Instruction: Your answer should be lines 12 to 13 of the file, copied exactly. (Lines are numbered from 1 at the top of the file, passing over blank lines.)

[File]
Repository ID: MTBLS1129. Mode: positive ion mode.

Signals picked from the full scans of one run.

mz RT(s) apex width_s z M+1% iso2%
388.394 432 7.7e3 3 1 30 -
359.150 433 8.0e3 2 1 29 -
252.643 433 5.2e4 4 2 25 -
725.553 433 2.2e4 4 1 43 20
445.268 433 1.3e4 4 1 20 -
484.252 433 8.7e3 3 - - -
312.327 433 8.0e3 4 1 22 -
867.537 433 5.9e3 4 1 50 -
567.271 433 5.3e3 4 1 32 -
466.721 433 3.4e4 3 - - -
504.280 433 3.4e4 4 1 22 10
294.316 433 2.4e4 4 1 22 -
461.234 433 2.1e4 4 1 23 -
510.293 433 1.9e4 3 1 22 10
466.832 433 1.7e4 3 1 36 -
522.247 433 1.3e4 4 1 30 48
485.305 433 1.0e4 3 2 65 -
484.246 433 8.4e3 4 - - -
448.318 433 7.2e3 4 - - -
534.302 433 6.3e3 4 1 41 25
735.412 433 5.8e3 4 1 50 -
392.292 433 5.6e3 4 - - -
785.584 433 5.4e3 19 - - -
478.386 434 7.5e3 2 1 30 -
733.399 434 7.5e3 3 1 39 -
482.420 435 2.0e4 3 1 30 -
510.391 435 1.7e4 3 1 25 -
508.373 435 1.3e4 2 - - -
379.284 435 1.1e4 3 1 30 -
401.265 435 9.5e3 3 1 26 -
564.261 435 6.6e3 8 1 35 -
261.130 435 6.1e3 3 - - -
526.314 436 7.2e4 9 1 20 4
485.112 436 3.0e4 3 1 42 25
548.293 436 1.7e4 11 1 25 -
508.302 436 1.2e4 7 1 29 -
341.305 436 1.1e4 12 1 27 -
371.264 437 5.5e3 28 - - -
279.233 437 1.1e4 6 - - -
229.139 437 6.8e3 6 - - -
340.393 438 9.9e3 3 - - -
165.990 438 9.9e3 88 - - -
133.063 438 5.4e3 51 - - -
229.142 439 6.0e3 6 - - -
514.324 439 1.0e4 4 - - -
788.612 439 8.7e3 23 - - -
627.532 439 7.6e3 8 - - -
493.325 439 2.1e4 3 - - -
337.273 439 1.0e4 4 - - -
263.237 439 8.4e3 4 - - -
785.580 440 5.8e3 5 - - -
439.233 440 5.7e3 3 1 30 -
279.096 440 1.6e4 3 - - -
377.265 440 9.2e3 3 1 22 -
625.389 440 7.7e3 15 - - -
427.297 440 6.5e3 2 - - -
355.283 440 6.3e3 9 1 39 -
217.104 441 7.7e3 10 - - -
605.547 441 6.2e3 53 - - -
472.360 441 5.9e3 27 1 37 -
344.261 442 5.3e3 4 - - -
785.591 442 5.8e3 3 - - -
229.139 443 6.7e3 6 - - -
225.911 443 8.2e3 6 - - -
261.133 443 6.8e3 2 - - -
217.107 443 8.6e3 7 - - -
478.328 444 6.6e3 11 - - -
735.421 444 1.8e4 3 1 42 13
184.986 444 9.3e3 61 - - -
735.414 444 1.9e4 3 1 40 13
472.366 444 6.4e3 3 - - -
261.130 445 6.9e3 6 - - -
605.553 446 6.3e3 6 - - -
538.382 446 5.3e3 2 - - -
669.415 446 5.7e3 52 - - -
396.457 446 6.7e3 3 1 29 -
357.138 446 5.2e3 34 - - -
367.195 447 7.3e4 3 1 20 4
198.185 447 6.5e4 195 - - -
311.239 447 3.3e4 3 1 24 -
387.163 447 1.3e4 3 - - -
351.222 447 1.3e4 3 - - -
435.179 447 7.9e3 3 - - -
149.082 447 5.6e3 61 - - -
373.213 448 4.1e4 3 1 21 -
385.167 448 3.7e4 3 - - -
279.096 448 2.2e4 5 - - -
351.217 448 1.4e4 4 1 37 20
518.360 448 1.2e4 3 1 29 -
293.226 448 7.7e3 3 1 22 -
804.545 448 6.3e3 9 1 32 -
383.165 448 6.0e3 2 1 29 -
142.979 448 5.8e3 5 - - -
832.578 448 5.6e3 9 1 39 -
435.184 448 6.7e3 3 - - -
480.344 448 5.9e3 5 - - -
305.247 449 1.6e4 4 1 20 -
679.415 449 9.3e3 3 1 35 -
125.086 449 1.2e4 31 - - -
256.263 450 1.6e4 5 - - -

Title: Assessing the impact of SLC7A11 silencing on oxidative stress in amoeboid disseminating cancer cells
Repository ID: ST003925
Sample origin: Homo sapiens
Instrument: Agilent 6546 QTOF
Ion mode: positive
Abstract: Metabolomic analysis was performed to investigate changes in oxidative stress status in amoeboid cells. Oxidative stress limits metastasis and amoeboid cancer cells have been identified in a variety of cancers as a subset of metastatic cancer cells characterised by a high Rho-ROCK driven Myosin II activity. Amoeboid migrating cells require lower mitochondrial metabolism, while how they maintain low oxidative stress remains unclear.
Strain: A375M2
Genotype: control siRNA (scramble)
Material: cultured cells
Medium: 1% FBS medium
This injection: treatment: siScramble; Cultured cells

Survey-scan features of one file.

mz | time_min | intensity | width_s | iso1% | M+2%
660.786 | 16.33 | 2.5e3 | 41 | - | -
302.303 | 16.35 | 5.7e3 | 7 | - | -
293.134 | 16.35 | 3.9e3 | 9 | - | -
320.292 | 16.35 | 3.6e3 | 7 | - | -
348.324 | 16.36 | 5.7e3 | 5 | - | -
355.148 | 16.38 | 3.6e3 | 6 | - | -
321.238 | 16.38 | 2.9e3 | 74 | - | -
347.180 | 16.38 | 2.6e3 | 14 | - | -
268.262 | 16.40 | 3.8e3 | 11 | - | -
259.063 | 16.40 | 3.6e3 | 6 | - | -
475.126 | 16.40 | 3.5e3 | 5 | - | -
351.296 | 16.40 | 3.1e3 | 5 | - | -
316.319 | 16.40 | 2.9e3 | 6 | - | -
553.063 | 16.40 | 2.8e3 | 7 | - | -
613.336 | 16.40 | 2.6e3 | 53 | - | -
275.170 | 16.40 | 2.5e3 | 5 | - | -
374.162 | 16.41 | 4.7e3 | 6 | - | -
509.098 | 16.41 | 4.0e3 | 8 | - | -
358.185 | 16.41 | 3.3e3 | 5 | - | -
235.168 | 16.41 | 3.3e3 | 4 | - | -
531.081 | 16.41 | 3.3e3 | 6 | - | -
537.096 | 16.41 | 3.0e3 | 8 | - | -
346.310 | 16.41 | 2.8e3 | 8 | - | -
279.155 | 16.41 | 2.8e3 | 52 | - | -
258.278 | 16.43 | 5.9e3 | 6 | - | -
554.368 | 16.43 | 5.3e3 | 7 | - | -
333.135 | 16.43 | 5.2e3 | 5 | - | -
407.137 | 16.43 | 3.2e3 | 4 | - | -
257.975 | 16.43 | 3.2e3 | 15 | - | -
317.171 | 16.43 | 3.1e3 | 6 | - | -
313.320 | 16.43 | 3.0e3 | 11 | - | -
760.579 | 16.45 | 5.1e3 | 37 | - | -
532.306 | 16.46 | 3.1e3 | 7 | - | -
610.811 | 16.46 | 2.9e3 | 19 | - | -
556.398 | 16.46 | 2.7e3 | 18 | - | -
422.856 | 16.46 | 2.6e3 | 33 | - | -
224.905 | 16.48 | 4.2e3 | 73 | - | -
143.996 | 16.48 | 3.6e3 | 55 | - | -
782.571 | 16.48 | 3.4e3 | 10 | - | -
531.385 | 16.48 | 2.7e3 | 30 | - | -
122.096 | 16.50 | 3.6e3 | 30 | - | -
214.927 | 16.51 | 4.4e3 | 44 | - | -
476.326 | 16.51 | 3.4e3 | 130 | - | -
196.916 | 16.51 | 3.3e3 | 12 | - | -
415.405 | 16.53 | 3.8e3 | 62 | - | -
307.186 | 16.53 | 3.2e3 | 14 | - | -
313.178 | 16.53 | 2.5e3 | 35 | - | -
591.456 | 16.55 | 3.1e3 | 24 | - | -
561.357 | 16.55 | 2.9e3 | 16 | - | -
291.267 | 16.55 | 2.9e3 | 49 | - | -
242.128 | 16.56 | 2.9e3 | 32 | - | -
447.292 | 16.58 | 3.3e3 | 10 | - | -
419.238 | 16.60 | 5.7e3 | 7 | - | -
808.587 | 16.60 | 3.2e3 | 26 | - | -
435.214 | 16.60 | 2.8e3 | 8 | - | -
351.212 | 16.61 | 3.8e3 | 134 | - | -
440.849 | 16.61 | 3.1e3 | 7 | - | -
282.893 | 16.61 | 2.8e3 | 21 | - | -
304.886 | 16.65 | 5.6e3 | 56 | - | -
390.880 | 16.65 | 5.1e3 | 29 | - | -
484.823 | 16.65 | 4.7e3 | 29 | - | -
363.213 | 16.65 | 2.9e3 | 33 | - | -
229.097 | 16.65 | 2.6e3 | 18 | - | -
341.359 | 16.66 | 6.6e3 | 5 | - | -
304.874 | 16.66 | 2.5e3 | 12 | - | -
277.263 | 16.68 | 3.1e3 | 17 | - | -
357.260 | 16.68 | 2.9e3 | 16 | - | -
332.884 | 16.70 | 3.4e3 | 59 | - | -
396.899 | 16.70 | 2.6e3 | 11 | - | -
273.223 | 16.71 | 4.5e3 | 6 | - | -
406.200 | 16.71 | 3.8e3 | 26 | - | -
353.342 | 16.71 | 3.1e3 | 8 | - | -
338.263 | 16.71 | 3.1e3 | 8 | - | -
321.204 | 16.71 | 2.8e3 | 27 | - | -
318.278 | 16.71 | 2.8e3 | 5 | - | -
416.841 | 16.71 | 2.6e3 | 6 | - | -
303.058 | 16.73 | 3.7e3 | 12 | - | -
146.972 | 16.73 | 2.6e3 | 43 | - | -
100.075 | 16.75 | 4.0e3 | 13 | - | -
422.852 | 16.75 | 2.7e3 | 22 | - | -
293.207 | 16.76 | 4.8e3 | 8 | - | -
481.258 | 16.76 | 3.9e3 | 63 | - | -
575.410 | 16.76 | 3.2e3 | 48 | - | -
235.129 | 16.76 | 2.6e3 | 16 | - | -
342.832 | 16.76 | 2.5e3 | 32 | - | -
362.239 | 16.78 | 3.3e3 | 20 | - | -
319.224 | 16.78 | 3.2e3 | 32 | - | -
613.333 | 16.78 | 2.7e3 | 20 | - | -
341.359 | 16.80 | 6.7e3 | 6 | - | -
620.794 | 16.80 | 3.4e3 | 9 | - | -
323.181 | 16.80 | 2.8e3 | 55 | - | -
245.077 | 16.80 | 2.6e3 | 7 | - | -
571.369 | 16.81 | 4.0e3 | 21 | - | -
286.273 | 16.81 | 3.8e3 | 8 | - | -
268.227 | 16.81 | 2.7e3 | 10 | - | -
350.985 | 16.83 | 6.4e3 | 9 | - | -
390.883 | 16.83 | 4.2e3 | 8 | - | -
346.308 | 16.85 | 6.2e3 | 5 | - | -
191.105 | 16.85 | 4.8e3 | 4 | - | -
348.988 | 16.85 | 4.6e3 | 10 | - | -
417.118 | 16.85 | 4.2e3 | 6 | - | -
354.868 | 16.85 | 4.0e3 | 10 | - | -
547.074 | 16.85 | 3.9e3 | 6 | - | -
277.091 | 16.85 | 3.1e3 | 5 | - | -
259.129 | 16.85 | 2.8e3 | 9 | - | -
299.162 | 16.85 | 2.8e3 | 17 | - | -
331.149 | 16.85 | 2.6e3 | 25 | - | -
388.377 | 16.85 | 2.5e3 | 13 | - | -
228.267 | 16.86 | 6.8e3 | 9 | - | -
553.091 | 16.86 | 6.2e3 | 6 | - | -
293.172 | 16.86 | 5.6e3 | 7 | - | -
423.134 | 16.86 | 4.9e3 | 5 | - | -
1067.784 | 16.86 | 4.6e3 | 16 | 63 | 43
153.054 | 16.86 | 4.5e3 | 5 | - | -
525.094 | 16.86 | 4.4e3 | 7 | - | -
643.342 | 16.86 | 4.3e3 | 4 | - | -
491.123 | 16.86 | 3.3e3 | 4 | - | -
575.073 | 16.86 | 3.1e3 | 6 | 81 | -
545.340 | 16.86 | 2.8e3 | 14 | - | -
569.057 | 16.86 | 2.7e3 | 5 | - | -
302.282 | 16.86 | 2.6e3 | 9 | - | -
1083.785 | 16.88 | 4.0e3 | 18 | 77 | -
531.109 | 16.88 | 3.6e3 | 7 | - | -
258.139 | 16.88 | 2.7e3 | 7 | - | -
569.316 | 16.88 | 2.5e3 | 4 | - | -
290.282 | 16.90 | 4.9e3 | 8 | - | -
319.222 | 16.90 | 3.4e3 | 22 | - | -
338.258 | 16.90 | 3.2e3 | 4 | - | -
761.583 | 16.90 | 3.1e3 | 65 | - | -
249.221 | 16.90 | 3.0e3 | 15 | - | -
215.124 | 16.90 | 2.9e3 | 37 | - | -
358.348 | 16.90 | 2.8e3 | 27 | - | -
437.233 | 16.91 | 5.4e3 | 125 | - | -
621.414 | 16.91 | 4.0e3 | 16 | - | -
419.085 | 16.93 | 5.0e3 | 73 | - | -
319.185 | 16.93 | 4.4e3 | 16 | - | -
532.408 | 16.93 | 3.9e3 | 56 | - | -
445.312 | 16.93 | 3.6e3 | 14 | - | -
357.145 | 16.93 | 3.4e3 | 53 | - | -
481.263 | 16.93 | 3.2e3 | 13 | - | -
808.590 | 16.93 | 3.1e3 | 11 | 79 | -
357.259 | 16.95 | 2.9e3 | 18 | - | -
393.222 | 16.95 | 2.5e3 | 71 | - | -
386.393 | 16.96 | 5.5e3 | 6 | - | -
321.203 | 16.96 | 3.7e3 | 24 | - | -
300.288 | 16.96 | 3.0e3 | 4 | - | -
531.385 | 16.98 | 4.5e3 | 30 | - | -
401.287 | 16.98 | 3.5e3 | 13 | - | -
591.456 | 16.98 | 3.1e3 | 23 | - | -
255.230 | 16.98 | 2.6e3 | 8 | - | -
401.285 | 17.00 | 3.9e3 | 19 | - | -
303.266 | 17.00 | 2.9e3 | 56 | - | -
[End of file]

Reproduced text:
567.271 433 5.3e3 4 1 32 -
466.721 433 3.4e4 3 - - -